Finding Robert Zimmerman

It is late afternoon time; you are at me again—

I swear I never really knew Robert at all; I never
knew what he was all about.
I was every bit the lone hitchhiker on the highway
that never went anywhere; the stubborn patient
convinced of my own sanity.
But it doesn’t matter now; late in the afternoon you don’t believe me.
You still interrogate me
with pointed questions—poking, prodding—did I remember
anything about Robert? What plaid shirt was he wearing this time?
What kind of mustache served as his disguise?

Outside dusk comes quickly, but inside—

I sit here under the heat lamp, saying
over again, I never really knew Robert at all. I hopped trains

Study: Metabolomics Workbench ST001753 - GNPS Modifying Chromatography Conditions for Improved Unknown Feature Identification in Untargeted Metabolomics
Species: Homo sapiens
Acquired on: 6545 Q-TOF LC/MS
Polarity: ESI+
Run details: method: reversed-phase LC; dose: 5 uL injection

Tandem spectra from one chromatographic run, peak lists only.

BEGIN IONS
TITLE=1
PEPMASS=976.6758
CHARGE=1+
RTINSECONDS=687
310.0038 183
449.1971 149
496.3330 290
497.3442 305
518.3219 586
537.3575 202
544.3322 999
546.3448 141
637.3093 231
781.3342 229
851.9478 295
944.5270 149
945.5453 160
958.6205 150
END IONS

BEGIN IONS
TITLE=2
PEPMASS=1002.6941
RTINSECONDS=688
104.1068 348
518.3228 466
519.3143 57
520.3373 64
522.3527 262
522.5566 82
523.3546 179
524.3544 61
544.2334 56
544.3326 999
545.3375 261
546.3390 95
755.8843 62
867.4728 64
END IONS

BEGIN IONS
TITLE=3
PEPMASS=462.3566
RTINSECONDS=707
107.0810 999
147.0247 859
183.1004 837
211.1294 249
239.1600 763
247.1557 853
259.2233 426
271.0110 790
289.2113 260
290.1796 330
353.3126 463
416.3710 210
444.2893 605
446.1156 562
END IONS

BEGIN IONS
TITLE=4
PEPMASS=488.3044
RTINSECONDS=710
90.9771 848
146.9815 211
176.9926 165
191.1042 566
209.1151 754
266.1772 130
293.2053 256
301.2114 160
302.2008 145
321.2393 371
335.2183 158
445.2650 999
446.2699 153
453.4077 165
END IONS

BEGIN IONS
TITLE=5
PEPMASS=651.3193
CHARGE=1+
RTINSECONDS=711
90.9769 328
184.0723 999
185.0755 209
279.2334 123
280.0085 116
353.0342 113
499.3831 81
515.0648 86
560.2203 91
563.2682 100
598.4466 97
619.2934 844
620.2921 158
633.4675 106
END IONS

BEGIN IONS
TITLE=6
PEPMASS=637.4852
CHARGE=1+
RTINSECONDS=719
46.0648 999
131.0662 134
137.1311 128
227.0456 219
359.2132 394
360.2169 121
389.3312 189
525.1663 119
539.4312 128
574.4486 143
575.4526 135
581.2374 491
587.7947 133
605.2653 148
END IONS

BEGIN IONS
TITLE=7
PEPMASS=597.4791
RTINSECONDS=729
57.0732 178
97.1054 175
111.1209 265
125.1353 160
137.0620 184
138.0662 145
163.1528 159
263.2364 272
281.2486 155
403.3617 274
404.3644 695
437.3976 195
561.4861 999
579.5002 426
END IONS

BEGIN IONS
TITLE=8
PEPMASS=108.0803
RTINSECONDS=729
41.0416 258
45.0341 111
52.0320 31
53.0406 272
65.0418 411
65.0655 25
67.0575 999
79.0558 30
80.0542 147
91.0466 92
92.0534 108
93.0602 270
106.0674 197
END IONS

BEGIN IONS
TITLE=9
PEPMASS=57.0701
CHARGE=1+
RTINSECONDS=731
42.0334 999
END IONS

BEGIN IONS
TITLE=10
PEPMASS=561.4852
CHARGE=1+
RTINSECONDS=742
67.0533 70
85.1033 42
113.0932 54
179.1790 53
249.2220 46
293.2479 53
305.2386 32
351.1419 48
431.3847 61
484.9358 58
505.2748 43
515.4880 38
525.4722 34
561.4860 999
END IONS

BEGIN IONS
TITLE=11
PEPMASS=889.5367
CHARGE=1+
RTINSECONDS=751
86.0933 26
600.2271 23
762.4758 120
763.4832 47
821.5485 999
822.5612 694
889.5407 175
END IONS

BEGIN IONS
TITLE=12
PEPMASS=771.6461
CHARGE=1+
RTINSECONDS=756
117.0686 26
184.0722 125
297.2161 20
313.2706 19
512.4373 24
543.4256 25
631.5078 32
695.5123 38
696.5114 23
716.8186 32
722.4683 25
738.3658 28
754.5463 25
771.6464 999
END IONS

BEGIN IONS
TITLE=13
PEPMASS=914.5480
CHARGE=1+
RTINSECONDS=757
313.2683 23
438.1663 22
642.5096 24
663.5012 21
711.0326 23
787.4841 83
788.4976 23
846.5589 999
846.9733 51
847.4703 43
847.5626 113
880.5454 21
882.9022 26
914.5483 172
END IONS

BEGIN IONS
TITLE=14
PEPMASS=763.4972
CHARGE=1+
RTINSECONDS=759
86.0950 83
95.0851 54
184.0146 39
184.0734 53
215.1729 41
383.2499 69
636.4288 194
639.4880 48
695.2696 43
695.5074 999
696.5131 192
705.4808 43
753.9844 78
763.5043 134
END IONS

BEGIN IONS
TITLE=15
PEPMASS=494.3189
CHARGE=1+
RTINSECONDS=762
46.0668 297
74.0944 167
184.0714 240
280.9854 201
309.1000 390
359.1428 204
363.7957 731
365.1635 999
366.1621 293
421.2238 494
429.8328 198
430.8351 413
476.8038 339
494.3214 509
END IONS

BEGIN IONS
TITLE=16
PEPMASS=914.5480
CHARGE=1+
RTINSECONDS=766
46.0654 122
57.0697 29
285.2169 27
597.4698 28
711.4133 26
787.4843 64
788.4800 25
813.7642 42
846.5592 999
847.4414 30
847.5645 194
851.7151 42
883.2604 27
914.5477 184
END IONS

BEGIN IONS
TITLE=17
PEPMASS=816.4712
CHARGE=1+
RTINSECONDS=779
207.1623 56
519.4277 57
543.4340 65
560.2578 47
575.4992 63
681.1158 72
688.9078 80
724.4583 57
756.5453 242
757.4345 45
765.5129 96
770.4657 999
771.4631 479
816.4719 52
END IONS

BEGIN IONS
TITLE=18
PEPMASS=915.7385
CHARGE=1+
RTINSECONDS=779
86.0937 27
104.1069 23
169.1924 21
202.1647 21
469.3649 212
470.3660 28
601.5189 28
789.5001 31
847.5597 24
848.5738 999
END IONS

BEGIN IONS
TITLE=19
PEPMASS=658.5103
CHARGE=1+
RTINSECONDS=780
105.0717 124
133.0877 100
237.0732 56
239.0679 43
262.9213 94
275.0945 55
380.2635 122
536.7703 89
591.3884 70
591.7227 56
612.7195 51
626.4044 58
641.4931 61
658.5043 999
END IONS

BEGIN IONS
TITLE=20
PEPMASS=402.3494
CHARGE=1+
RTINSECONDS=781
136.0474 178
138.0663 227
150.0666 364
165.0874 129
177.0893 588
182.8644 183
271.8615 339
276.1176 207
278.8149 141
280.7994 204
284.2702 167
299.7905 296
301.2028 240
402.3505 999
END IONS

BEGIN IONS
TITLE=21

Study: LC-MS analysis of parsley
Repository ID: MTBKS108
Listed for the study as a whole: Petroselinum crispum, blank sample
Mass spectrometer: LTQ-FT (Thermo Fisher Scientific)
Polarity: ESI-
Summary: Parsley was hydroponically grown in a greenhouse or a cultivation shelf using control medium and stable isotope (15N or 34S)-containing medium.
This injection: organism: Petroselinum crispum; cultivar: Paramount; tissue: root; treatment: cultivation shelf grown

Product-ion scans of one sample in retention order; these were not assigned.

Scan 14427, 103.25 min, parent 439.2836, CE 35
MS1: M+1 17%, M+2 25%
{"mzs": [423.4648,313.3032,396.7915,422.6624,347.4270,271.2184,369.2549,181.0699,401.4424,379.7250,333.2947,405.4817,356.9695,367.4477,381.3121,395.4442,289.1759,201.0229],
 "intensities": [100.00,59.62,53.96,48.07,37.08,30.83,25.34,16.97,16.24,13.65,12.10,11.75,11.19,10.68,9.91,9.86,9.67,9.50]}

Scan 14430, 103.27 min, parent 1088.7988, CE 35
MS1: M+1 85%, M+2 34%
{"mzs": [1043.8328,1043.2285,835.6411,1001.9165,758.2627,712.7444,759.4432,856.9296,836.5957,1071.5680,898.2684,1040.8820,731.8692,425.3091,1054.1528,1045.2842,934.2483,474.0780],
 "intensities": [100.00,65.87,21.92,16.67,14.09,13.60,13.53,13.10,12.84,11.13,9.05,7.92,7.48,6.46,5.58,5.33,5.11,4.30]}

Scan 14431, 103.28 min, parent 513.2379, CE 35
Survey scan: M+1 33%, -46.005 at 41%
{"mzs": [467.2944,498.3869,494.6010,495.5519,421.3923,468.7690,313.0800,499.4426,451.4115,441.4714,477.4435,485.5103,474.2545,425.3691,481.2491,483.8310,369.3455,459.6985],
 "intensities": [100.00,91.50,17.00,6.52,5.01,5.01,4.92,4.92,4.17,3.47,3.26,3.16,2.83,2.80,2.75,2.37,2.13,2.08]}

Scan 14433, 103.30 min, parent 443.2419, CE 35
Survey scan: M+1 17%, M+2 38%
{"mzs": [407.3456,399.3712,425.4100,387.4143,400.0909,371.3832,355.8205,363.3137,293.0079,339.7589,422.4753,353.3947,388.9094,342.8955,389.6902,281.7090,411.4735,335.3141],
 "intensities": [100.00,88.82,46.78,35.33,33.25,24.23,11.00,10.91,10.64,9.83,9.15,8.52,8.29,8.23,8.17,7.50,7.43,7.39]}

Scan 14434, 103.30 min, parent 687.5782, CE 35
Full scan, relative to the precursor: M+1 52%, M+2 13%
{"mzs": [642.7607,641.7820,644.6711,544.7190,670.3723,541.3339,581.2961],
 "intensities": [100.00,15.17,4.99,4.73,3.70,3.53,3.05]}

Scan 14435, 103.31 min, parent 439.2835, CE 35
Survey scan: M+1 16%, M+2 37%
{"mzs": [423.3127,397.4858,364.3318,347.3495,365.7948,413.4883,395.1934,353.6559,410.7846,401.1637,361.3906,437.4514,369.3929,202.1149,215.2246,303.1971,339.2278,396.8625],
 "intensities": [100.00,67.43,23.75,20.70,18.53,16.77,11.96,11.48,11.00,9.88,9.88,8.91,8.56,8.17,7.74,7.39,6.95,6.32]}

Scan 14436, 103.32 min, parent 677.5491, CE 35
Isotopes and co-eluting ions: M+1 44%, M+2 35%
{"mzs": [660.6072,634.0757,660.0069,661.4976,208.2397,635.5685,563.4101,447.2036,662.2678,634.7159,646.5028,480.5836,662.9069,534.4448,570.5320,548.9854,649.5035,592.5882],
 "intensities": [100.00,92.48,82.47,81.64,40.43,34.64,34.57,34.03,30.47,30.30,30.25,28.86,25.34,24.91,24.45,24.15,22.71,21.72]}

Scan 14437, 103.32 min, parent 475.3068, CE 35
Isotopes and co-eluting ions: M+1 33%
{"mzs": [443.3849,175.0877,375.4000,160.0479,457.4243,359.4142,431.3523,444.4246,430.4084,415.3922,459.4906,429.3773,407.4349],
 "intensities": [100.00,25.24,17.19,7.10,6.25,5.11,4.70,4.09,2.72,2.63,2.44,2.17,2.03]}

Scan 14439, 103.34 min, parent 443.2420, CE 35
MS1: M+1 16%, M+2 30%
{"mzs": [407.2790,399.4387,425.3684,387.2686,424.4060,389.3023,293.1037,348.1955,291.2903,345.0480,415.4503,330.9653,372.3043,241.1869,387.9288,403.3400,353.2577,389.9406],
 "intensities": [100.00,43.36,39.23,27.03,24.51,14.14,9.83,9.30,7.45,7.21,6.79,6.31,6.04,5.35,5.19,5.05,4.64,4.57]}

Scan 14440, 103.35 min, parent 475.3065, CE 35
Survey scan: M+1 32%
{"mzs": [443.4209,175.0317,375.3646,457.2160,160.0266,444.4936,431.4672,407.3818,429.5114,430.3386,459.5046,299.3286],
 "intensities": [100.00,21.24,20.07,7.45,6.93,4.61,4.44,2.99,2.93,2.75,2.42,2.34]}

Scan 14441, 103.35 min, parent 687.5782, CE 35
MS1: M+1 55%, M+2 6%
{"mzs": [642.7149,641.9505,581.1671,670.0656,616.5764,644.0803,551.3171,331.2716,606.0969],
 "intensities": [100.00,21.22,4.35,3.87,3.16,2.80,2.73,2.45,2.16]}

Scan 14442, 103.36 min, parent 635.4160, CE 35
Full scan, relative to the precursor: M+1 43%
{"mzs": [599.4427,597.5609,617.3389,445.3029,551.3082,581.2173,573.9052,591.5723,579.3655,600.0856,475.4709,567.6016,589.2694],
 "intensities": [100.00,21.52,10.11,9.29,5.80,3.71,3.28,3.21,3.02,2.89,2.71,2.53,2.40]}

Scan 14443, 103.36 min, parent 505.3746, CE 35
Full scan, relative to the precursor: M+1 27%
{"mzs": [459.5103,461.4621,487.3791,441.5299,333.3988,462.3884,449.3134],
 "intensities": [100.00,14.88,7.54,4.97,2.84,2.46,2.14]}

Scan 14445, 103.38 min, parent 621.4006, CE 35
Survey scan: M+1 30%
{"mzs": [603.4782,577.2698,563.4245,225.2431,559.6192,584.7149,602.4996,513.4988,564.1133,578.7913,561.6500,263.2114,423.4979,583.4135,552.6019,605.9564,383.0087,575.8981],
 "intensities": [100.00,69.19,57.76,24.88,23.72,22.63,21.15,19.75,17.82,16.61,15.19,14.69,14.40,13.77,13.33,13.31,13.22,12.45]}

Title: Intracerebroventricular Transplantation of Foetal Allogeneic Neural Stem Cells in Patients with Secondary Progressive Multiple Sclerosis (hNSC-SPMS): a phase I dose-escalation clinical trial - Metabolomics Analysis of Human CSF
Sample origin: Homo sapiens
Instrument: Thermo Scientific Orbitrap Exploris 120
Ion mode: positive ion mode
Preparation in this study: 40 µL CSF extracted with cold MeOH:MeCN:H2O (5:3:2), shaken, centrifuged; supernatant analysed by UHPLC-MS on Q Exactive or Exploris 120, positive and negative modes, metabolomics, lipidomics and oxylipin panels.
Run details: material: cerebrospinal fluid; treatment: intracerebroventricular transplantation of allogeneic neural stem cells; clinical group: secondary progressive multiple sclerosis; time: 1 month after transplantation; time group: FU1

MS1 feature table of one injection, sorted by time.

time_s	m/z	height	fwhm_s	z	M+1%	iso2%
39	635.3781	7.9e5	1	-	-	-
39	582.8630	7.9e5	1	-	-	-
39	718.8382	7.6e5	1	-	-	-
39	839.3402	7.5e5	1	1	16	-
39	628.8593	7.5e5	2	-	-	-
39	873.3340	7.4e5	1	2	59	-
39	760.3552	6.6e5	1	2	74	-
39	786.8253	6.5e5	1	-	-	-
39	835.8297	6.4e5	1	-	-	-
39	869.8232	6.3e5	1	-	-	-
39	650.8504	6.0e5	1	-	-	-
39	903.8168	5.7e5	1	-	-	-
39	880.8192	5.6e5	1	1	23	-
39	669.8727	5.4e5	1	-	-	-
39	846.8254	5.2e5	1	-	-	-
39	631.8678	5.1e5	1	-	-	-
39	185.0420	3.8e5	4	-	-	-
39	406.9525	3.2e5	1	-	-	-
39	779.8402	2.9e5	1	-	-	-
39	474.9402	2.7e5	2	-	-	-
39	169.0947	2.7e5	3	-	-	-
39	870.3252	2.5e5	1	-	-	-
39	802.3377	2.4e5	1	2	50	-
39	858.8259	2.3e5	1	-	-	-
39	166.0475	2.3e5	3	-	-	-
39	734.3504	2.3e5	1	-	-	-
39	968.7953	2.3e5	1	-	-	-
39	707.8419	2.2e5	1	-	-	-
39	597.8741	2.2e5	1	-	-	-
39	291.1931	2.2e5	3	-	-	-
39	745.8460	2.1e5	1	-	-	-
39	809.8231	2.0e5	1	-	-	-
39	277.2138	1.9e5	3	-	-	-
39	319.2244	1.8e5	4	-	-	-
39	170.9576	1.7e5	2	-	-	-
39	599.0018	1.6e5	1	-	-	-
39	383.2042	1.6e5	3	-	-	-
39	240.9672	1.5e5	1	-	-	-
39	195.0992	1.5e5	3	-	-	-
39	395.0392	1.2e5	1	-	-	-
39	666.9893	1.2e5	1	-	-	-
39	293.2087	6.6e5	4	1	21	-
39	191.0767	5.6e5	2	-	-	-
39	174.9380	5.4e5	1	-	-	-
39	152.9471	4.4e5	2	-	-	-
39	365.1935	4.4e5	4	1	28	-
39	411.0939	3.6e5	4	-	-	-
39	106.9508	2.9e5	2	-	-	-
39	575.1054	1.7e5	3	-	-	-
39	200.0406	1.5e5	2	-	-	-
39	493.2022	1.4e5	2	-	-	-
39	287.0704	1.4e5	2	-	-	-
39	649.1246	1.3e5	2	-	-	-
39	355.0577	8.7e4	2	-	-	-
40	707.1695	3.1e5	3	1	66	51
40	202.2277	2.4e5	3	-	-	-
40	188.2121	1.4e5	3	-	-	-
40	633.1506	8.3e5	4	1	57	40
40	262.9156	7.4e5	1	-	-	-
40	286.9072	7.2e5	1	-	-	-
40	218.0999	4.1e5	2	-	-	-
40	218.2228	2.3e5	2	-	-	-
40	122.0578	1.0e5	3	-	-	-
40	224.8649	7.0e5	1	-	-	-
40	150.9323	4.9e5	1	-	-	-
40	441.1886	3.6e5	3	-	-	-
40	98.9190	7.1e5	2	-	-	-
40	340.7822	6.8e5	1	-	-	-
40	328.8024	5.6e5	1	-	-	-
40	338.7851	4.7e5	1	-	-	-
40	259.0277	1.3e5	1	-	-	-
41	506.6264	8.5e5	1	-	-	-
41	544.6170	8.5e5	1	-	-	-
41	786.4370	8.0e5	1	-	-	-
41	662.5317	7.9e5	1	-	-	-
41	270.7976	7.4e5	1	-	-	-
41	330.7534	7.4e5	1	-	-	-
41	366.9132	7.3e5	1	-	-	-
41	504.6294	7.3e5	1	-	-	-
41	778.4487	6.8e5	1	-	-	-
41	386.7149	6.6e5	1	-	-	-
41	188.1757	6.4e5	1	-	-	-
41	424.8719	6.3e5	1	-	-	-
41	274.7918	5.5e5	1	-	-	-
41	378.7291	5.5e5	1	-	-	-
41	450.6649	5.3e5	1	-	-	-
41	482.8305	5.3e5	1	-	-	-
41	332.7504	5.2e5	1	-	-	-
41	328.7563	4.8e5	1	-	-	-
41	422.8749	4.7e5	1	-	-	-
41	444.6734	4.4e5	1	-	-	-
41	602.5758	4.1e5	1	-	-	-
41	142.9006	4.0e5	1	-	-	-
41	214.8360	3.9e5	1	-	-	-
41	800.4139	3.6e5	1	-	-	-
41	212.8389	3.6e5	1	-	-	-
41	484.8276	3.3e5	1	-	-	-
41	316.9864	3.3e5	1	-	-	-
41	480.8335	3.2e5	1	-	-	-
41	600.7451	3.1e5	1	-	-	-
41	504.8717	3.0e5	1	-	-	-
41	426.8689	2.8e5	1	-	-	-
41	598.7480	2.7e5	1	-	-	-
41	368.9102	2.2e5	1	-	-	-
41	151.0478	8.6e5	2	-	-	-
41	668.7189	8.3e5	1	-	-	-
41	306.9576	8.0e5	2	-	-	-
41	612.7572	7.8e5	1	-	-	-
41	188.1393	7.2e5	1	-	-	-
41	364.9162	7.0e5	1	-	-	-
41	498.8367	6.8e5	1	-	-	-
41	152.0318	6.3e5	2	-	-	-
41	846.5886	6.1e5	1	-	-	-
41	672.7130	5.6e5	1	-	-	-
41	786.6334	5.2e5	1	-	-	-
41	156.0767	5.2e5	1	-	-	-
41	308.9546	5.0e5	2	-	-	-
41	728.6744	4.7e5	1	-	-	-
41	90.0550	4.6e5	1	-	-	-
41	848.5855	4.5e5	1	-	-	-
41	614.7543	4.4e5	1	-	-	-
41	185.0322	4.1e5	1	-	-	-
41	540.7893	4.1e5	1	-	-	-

in search of him. I hid out in the spread
legs of the backcountry—I sipped the high and mighty
in Manhattan. I imagine that he had strong tan forearms but
I never touched them.

Longing to leave, frustration at the questions, finally—

Leave me alone, Man. Go ahead and stick your own thumb out,
stretch your own legs, and see what you find.
I’ve got a folk singer to meet and whiskey to drink,
in a club that was never open,
in a scene as elusive as an early morning dream.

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